Gymondo Magazin

Top 3 Kegel Exercises to Train the Most Important Muscle in Your Body

I’m willing to bet you spend a lot of your time focusing on your core and booty. While these two trouble areas need your undivided attention, don’t neglect your arms, legs and lower back. 

And let’s not forget about the most important muscle group of all!

What’s that, you may ask? Here’s a hint: hardly anyone exercises this muscle group. 

Still having trouble guessing? 

Pelvic floor for the win! A strong and healthy pelvic floor is key for so many different bodily functions, including better orgasms! What more reason do you need to strengthen your pelvic floor? 

Here are the top 3 Kegel exercises to train the most important muscle group in your entire body—the pelvic floor. Let’s dig in. 

Why Are Kegel Exercises Important?

Before we unveil the top 3 Kegel exercises, let’s cover why they’re important. For starters, many factors can weaken your pelvic floor muscles—pregnancy, childbirth, surgery, aging, constipation, chronic coughing or obesity. 

Kegel exercises help prevent urinary incontinence and other pelvic floor problems. By adding Kegel exercises to your normal workout routine, you’ll strengthen your pelvic floor muscles, which support the uterus, bladder, small intestine and rectum.  

Standing Kegel Exercise

Ready to flex your pelvic floor? One of the best Kegel exercises is to stand over your toilet, start urinating, then stop midstream. If the urine stops flowing, you’ve nailed the exercise. 

Standing Kegels use the squeeze, hold, release method to strengthen your pelvic floor. And while this may not come naturally at first, just keep practicing. After all, practice makes perfect.

Seated Fast-Twitch Kegel Exercise

Your muscles have two types of fibers—fast- and slow-twitch. Fast-twitch muscle fibers contract quickly, but tire easily. On the contrary, slow-twitch muscle fibers are well-suited for endurance-related activities like running or cycling.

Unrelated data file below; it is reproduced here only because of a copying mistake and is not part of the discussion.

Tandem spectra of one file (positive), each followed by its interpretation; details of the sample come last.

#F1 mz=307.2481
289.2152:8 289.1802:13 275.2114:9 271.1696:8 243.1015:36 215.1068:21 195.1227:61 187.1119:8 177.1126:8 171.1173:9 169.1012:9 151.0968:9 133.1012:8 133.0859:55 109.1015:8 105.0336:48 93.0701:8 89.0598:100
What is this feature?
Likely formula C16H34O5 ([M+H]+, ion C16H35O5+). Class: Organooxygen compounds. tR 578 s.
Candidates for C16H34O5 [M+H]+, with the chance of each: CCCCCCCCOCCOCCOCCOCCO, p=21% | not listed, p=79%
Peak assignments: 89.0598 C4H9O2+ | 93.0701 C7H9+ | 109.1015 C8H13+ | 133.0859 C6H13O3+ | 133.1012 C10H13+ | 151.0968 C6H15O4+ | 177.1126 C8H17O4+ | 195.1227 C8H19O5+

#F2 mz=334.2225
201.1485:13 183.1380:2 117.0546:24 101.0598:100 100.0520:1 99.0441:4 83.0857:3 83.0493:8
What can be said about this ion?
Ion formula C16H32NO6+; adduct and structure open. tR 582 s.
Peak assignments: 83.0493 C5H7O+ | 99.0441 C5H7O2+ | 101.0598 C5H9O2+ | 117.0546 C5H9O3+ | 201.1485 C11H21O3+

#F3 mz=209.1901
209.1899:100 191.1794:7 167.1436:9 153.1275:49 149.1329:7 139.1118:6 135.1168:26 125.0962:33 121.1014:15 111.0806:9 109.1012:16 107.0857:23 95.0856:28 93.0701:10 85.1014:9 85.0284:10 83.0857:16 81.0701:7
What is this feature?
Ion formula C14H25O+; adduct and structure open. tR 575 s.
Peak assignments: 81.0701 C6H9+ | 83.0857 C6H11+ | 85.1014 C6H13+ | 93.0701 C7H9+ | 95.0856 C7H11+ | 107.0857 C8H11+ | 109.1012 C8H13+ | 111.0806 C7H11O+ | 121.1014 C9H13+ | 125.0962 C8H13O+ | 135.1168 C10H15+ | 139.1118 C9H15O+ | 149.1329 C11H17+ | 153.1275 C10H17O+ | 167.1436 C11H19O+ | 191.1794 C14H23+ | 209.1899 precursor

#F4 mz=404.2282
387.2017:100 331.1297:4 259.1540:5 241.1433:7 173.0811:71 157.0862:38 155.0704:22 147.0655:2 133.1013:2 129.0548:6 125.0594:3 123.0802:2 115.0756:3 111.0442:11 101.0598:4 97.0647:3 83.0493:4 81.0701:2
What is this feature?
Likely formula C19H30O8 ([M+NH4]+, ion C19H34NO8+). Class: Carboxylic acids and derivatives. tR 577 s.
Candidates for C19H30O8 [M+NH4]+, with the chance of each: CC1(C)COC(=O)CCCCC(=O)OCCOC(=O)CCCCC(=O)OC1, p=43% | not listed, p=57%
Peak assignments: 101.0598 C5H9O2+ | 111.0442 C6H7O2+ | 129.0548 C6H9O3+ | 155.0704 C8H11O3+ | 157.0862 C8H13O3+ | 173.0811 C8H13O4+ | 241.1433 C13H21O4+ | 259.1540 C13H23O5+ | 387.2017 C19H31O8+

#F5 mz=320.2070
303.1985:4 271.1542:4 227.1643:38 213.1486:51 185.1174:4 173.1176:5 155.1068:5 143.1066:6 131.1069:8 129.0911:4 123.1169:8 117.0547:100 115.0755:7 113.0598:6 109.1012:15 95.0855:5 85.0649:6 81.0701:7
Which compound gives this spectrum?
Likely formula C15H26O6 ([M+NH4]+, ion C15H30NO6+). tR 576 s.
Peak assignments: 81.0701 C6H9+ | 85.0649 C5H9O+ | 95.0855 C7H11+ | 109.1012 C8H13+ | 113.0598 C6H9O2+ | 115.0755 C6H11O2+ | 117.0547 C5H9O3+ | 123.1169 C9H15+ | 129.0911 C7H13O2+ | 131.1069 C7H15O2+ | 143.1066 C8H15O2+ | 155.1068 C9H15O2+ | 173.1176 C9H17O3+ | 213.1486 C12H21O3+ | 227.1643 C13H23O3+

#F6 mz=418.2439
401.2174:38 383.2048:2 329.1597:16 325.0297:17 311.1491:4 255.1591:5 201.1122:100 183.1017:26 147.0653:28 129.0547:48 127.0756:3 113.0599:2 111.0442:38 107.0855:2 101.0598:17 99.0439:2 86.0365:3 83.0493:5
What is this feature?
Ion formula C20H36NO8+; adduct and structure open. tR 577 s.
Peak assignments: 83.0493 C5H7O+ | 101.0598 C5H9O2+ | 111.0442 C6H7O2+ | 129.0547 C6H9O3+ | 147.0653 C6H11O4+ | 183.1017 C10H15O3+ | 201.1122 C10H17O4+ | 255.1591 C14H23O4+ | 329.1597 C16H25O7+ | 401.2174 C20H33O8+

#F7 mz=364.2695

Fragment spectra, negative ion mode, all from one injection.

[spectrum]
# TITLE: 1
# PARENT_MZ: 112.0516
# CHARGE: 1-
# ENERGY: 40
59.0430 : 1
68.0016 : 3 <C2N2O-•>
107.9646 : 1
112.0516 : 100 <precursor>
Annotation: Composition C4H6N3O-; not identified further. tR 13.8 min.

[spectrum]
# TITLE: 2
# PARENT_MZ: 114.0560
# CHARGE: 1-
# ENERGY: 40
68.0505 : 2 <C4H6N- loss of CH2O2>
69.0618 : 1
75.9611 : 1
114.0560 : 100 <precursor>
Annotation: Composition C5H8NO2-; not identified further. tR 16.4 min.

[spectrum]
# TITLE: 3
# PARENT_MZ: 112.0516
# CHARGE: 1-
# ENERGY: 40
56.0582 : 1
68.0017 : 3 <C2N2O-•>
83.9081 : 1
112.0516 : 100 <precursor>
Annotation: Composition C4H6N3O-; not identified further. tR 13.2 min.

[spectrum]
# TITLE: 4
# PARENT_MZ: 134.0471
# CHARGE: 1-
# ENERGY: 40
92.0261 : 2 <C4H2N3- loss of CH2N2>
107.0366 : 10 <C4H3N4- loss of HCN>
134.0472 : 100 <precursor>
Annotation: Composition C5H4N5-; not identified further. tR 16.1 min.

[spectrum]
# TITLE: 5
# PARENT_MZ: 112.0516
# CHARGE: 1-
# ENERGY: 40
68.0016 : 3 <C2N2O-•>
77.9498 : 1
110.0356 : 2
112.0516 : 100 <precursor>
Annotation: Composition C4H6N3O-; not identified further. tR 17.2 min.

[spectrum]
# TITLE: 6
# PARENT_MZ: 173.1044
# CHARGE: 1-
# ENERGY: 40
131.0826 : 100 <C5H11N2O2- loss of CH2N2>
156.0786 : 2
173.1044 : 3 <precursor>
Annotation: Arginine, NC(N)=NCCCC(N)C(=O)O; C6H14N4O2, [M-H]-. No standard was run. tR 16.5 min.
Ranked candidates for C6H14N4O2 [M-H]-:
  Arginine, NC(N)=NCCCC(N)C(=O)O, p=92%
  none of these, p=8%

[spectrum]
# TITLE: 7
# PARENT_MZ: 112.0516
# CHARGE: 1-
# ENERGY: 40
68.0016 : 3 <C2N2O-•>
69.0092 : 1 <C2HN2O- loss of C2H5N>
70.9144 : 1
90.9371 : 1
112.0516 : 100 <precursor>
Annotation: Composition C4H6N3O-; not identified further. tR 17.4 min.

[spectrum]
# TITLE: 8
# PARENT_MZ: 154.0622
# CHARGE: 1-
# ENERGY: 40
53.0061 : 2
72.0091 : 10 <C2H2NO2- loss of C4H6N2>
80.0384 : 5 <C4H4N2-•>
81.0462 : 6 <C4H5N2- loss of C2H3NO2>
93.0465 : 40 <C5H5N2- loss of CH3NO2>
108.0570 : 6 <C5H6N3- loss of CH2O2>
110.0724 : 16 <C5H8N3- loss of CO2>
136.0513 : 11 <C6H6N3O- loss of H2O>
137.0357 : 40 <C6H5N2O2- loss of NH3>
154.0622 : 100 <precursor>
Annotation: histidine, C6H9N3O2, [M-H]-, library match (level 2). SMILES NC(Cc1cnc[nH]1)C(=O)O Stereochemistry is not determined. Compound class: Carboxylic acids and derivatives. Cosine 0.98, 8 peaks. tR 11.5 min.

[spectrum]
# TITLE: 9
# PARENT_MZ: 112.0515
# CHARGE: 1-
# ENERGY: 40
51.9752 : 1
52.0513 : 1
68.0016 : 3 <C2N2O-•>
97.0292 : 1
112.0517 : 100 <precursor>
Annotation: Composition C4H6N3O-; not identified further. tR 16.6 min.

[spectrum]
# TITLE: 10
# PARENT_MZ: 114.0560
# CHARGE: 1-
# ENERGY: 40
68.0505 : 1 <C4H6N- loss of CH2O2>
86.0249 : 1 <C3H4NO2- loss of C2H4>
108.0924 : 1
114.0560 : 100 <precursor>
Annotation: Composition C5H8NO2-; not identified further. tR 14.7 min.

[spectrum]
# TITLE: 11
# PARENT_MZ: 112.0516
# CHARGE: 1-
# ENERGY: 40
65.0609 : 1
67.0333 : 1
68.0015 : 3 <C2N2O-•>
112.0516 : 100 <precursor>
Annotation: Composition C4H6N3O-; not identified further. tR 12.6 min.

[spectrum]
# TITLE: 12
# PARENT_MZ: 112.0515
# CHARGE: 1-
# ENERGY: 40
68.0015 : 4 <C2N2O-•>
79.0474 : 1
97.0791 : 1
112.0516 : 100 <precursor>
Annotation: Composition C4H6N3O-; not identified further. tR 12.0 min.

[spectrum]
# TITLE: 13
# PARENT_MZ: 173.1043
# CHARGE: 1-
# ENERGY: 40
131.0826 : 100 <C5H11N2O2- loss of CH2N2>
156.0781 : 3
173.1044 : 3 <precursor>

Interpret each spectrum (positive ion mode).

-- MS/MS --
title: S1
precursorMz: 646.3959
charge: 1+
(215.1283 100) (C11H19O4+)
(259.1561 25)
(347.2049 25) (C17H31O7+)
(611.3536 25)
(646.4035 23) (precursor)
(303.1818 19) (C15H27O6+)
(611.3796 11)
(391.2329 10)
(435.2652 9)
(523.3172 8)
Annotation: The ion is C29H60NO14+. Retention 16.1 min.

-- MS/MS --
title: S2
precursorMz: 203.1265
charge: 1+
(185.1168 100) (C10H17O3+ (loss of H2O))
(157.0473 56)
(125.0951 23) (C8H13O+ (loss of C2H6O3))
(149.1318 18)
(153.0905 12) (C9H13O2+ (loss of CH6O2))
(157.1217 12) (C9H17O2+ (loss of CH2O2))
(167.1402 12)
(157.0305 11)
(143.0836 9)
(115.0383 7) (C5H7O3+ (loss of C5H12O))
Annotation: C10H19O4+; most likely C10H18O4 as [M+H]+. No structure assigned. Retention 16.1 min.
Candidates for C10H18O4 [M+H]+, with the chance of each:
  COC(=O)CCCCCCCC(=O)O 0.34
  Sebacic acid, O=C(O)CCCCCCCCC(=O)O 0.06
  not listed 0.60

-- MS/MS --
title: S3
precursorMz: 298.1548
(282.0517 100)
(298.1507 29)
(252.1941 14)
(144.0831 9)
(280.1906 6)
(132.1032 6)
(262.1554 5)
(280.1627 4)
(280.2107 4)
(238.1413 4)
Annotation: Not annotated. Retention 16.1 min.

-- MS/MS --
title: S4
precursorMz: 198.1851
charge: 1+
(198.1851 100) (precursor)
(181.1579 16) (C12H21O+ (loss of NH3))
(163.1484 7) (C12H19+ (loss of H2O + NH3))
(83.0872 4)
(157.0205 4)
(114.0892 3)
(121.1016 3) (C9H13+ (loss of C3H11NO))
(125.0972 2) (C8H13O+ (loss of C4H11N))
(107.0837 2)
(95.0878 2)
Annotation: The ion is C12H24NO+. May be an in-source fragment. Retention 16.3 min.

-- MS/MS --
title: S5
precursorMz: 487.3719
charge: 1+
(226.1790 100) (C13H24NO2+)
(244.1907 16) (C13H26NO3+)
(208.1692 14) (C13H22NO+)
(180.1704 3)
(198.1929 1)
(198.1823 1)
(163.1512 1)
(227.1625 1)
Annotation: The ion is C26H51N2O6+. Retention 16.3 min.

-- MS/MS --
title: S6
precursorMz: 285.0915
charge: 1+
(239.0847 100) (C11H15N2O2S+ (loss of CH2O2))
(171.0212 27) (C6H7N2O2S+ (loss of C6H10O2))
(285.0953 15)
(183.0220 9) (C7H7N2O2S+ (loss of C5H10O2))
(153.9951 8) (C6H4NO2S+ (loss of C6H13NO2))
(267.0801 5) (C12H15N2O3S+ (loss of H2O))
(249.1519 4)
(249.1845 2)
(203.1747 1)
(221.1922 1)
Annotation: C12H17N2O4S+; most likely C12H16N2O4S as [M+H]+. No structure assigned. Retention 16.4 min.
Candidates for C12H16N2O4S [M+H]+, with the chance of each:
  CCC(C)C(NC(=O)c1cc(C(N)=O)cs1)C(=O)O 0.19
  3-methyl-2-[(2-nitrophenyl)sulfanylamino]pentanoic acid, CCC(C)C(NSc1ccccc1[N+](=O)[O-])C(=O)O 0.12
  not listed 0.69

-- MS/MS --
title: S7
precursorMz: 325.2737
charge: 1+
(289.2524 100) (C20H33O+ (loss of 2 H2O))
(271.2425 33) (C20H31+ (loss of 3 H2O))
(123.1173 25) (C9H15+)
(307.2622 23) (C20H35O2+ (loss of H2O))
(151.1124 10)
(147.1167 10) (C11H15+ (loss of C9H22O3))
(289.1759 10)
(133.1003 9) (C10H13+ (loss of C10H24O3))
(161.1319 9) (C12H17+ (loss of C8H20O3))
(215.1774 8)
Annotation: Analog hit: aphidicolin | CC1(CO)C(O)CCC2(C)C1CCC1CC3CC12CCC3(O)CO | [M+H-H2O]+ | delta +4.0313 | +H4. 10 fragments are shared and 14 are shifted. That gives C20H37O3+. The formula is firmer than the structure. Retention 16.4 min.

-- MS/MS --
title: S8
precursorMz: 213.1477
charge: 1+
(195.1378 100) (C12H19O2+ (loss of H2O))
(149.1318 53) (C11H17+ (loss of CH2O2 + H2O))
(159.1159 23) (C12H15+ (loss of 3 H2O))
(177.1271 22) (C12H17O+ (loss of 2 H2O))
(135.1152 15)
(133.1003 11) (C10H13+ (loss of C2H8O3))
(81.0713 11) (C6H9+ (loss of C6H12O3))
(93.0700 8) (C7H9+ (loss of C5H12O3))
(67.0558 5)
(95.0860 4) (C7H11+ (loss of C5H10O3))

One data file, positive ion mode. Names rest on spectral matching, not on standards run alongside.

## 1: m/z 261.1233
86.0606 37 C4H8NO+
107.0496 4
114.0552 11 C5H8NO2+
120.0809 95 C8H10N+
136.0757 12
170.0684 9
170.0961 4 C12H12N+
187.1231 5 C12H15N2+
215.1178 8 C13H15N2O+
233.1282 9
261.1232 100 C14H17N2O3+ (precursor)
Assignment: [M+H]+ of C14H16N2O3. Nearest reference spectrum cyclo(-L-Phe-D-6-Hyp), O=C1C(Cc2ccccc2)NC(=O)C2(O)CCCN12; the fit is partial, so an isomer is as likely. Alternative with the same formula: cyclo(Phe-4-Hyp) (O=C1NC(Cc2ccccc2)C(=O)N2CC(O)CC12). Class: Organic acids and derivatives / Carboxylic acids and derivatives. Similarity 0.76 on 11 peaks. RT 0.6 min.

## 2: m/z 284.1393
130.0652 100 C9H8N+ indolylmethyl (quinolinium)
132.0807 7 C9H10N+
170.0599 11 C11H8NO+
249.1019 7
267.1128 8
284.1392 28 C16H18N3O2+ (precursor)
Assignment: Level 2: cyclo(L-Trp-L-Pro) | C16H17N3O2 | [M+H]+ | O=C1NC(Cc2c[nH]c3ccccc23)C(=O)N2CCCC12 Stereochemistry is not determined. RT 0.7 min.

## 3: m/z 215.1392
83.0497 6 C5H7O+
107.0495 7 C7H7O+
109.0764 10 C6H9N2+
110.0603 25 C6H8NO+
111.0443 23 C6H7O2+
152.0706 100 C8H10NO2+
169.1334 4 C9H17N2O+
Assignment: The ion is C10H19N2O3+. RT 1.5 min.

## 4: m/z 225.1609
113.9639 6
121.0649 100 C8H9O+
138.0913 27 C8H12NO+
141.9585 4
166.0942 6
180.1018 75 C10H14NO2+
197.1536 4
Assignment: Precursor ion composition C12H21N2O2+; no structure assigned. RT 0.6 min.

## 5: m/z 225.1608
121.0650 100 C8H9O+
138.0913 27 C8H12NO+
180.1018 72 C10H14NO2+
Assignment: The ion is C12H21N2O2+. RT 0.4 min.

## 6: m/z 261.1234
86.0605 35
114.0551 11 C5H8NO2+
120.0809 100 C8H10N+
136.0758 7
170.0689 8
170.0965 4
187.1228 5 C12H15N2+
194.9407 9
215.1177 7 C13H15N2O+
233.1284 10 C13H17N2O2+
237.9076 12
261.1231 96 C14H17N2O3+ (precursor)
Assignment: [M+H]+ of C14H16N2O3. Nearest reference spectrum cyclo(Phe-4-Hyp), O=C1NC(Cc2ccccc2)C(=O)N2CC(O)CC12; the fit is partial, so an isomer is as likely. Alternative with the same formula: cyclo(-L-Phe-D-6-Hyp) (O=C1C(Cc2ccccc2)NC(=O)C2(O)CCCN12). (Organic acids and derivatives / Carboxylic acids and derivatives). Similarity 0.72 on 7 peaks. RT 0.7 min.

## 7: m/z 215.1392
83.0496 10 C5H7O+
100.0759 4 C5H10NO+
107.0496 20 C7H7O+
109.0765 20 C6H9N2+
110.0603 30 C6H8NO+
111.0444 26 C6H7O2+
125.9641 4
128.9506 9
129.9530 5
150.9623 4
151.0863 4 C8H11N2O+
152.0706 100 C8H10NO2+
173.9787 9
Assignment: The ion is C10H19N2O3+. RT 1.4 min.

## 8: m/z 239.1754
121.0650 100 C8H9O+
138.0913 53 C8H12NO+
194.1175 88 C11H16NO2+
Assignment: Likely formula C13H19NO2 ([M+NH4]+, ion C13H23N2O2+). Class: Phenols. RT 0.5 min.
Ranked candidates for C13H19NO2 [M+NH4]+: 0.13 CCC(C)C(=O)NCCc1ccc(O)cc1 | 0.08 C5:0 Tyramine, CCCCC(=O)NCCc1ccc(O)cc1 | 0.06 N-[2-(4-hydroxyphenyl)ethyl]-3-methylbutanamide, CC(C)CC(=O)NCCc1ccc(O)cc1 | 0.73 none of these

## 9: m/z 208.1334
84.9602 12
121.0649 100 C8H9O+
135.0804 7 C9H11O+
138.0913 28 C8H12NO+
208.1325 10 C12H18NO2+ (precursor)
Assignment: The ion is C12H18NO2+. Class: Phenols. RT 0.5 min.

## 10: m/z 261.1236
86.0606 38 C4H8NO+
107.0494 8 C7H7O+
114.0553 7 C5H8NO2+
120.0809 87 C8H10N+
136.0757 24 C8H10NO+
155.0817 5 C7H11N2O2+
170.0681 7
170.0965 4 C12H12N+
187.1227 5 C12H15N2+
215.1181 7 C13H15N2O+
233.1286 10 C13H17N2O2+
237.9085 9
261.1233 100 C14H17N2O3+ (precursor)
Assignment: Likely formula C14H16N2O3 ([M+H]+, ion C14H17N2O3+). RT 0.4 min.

Because fast-twitch muscle fibers react quickly, it’s important to train them when working your pelvic floor, especially since they prevent things like urine leakage during a coughing fit. 

To perform a seated fast-twitch Kegel exercise, grab yourself a chair. While seated, focus on your pelvic floor muscles. Clench your pelvic floor muscles like you’re attempting to squeeze an orange between your thighs. Hold the squeeze for 2 seconds and then release. Repeat this for 3 rounds of 10 reps. 

Horizontal Kegel Exercise

Just because you’re “Netflix and chilling,” doesn’t mean you can’t get in some quality Kegel exercises. As you may know, Kegel exercises can be performed from any position—standing, seated and lying down. 

To perform the horizontal Kegel exercise, lie flat on the floor or in your bed. Place your hands on your stomach. Find your pelvic muscles, then squeeze them together. 

Make sure it’s not your stomach doing the work. Instead, focus on activating and engaging your pelvic floor. Once you’ve got the hang of it, hold the pelvic muscle squeeze between 5 and 10 seconds, then release. Repeat this for 3 rounds of 10 reps. 


It’s all about repetition and consistency. If you perform Kegel exercises on the regular, you can expect results—less frequent urine leakage—within a few weeks to a few months. Make Kegel exercises a permanent part of your daily routine for long-term health benefits.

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Kristy Crowley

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